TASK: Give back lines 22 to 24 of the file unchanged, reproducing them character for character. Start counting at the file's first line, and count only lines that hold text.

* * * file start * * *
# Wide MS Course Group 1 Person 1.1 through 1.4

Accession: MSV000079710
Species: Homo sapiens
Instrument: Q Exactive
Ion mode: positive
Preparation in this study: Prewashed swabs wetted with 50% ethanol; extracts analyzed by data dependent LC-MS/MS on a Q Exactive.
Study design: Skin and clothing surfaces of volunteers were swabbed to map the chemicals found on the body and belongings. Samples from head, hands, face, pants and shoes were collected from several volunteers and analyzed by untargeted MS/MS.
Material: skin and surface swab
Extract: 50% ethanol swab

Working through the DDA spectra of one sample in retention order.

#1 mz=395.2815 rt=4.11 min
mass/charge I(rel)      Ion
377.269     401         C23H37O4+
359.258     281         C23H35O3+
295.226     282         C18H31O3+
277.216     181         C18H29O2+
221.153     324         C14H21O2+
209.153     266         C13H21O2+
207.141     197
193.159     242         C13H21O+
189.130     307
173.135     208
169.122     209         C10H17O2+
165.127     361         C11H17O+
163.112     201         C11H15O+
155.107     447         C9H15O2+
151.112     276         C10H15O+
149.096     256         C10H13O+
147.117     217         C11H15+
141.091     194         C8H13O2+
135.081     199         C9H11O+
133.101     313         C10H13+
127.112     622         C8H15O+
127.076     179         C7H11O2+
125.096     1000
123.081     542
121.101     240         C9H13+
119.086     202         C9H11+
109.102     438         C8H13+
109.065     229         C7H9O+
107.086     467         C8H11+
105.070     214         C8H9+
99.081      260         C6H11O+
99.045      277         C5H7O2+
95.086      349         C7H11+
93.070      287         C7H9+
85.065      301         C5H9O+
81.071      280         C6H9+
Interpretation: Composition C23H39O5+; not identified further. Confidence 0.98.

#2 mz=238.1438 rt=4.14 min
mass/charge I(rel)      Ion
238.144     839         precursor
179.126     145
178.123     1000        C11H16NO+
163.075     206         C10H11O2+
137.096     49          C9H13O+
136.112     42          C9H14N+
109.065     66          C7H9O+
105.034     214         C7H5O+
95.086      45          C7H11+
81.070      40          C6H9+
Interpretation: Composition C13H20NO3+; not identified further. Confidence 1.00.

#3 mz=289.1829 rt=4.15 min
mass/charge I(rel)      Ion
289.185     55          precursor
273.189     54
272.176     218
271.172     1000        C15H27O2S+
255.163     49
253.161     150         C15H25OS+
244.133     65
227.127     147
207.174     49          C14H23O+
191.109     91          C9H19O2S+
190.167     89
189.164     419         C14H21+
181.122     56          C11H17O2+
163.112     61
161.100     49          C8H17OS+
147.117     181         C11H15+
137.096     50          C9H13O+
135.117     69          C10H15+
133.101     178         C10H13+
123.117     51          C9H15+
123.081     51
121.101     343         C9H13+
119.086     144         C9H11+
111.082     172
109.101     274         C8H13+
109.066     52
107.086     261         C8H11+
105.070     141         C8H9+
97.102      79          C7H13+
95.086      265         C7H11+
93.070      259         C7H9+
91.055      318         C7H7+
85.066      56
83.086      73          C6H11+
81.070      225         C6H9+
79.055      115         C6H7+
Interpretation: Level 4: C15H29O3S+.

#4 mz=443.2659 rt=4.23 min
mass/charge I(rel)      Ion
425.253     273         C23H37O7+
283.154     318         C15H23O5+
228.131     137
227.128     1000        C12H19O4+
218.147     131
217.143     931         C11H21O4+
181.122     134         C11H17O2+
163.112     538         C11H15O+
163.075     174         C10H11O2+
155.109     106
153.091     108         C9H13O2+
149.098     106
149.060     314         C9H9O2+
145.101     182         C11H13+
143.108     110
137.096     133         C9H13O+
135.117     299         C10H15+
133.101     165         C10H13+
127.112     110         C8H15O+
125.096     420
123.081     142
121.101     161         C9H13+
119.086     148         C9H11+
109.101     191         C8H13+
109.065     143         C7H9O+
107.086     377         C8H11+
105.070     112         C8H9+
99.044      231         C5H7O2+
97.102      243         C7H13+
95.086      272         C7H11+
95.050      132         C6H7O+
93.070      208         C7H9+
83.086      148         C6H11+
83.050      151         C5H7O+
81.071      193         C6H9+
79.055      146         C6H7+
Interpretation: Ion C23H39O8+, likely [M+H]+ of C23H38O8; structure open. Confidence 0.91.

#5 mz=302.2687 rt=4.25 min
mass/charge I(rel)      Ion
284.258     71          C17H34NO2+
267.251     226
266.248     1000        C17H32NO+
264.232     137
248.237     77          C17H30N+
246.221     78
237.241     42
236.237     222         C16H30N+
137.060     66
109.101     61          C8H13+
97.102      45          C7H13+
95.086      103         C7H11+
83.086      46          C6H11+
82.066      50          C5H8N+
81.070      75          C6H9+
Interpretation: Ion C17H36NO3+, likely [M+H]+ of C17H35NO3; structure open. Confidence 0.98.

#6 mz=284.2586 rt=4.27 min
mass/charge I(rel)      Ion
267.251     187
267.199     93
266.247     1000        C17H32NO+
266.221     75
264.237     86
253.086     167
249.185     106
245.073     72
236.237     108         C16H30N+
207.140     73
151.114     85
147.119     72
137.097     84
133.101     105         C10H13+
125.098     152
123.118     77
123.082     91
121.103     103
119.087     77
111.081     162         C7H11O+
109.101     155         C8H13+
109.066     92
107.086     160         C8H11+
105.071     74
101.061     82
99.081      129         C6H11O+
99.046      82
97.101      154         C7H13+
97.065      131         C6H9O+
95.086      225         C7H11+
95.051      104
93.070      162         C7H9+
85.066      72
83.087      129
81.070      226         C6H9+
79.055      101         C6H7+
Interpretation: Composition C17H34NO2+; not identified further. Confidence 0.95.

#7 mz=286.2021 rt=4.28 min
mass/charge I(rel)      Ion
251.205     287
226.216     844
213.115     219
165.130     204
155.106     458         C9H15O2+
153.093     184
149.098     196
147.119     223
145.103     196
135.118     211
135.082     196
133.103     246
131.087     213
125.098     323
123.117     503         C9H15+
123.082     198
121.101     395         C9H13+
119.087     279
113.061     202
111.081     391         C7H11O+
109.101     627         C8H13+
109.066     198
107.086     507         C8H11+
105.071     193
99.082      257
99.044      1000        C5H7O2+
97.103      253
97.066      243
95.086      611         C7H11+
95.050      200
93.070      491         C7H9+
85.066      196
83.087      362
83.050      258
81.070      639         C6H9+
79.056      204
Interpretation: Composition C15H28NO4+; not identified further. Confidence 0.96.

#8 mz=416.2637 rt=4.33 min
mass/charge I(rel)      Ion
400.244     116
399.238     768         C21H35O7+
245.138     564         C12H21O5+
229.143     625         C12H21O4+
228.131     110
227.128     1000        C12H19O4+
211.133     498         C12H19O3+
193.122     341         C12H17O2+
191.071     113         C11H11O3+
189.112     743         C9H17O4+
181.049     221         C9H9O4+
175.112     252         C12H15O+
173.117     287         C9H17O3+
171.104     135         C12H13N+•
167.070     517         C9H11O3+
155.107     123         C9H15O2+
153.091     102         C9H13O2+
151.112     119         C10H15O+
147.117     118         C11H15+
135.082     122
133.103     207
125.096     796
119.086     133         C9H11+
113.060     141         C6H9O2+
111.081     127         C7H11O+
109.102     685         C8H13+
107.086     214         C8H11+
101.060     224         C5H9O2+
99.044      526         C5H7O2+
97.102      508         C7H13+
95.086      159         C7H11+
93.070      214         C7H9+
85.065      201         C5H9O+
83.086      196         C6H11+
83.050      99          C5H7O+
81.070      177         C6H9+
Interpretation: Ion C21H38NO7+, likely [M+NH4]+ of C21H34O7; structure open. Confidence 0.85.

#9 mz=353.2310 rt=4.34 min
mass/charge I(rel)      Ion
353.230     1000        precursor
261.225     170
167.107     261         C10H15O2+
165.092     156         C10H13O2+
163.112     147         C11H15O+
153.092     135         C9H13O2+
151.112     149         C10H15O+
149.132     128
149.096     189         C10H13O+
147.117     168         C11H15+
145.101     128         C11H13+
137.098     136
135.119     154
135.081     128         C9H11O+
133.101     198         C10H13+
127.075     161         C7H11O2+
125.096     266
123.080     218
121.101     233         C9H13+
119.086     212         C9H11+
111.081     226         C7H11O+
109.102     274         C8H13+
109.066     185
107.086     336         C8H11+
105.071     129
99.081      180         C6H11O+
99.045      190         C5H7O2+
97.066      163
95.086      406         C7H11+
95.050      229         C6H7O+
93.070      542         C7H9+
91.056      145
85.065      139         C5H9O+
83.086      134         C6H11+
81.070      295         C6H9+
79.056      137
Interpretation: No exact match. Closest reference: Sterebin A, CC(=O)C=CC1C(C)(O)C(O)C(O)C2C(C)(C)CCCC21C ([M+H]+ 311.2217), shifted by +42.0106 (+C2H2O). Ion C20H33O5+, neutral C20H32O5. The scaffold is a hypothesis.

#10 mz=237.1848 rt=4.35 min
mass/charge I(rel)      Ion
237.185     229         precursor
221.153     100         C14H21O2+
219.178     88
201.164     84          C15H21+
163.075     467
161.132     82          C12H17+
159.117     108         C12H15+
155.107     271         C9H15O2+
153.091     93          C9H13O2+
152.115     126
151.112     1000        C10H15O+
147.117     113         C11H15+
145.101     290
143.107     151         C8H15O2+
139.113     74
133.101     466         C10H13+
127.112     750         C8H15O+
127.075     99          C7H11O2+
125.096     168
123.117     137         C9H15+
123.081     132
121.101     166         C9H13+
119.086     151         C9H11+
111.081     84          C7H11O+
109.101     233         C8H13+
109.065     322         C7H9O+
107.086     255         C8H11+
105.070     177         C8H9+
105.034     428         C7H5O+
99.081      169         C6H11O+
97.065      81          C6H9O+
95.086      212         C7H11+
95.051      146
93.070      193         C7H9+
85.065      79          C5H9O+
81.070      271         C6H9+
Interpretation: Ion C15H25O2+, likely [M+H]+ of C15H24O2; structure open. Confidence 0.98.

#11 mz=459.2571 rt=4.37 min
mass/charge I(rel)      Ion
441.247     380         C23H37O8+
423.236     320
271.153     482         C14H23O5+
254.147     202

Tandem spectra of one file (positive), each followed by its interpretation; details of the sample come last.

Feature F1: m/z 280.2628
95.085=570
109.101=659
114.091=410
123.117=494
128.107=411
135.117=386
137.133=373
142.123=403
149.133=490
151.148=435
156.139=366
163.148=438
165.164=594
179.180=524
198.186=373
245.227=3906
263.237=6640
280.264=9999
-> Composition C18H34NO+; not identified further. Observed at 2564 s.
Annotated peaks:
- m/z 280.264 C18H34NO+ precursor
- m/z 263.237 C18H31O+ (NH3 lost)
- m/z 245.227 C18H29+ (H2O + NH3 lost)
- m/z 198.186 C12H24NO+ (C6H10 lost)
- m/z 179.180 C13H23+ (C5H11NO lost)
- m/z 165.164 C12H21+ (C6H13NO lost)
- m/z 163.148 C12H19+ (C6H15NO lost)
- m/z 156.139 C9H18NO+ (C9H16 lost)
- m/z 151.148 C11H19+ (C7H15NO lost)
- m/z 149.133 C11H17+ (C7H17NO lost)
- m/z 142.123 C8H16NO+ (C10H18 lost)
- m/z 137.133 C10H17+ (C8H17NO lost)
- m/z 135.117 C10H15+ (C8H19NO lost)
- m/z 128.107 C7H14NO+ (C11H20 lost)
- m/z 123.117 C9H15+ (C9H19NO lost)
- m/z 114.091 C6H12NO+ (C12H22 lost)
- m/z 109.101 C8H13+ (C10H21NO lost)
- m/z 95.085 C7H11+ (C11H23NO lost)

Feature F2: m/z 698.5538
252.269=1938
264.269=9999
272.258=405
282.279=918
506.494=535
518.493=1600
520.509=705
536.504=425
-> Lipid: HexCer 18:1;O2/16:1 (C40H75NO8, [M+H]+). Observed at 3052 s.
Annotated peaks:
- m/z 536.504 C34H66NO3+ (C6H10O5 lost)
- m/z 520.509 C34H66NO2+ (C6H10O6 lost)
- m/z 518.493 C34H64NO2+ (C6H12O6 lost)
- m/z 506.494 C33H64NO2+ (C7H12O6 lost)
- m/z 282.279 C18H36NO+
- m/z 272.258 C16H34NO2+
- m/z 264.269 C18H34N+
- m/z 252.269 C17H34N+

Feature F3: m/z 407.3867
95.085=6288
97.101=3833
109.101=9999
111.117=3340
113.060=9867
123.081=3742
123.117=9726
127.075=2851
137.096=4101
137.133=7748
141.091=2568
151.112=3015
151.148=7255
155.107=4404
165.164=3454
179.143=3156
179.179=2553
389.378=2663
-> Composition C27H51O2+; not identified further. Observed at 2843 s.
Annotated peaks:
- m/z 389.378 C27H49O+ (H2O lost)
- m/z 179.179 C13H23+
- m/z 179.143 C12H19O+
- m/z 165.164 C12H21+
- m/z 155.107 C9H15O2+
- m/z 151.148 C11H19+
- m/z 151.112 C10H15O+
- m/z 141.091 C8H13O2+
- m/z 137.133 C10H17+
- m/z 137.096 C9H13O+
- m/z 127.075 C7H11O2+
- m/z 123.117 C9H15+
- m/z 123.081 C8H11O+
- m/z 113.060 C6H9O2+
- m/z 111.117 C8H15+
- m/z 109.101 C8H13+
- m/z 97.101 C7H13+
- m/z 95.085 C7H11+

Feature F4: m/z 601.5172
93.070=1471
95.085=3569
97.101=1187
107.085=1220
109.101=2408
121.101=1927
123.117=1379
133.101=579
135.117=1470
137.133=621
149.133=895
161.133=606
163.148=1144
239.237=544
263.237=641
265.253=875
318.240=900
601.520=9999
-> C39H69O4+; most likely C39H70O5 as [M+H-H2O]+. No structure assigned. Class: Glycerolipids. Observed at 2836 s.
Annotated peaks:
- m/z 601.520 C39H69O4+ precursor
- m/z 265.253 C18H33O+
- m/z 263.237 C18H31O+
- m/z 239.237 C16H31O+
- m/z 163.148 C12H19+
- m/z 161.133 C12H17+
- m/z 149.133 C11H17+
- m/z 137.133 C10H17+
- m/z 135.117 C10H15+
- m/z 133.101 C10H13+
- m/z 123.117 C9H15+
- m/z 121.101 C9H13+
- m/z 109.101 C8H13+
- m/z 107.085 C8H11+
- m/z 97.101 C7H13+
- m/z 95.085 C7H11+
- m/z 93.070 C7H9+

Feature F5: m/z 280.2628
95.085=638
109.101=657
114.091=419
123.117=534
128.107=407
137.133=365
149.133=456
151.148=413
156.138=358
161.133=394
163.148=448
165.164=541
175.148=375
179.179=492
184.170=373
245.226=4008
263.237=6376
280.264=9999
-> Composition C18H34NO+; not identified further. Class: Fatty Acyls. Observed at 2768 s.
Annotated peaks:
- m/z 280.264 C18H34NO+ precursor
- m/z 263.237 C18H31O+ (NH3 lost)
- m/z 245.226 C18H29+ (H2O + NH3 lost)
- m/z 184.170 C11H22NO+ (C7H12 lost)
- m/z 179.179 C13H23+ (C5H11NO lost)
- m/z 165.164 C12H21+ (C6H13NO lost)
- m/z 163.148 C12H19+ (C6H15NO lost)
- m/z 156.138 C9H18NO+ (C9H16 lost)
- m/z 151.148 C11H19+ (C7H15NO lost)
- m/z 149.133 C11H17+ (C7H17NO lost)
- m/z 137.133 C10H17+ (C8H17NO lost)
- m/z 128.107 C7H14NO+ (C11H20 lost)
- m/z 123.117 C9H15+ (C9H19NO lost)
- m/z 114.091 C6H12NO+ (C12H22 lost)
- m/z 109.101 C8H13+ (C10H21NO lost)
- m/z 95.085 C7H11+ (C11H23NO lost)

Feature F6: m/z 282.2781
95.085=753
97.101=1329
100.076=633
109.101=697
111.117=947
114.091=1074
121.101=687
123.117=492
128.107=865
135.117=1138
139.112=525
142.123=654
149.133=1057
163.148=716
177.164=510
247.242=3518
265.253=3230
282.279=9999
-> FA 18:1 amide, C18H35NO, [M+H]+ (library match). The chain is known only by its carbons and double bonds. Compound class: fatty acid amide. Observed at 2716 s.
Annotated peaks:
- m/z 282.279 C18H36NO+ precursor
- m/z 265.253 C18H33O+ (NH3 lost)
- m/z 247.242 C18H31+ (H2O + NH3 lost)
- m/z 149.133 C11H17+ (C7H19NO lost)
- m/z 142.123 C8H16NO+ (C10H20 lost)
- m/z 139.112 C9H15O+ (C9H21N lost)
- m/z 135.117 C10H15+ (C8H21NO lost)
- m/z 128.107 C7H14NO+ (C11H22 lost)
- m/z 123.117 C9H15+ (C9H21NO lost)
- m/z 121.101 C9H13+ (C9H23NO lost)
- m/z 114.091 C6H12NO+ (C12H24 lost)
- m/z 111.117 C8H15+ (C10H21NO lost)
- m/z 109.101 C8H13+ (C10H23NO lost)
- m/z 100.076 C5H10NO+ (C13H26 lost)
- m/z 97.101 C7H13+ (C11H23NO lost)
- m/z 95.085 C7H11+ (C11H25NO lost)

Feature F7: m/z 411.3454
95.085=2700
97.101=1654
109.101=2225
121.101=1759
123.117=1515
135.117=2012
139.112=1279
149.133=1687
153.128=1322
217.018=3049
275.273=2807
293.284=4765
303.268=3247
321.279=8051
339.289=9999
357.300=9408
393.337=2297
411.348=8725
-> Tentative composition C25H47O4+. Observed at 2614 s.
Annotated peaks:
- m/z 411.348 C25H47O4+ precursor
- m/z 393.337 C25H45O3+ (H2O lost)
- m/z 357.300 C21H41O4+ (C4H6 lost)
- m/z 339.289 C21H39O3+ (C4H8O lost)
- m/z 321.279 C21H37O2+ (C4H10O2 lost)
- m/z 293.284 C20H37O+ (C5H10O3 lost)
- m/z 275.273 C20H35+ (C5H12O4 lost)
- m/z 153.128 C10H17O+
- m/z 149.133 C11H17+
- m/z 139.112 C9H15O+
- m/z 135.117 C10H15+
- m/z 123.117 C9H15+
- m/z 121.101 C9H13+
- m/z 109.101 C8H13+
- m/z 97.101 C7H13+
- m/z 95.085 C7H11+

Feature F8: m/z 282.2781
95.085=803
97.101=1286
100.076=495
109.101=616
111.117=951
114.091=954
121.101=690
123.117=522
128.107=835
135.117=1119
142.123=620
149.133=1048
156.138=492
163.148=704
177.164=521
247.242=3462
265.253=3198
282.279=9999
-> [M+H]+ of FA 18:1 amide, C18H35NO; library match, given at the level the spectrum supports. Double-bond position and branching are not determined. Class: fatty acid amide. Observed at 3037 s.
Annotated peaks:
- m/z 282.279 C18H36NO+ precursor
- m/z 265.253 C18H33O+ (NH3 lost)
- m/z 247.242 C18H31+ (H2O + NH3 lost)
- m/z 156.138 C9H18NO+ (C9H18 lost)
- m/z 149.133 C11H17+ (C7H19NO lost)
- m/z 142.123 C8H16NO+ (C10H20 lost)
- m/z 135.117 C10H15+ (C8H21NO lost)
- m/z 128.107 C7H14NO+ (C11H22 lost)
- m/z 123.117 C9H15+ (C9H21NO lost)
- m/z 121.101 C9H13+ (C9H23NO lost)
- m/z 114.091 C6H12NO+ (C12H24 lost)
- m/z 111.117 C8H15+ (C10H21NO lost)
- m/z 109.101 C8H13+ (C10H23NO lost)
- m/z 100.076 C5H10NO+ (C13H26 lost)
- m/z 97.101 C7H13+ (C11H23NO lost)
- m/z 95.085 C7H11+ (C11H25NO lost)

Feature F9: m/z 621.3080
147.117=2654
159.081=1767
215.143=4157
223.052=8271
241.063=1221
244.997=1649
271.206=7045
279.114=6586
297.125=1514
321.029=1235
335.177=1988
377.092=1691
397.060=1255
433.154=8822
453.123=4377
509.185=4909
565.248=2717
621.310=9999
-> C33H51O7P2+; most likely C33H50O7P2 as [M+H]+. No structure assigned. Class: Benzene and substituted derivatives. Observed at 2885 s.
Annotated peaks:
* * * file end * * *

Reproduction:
173.135     208
169.122     209         C10H17O2+
165.127     361         C11H17O+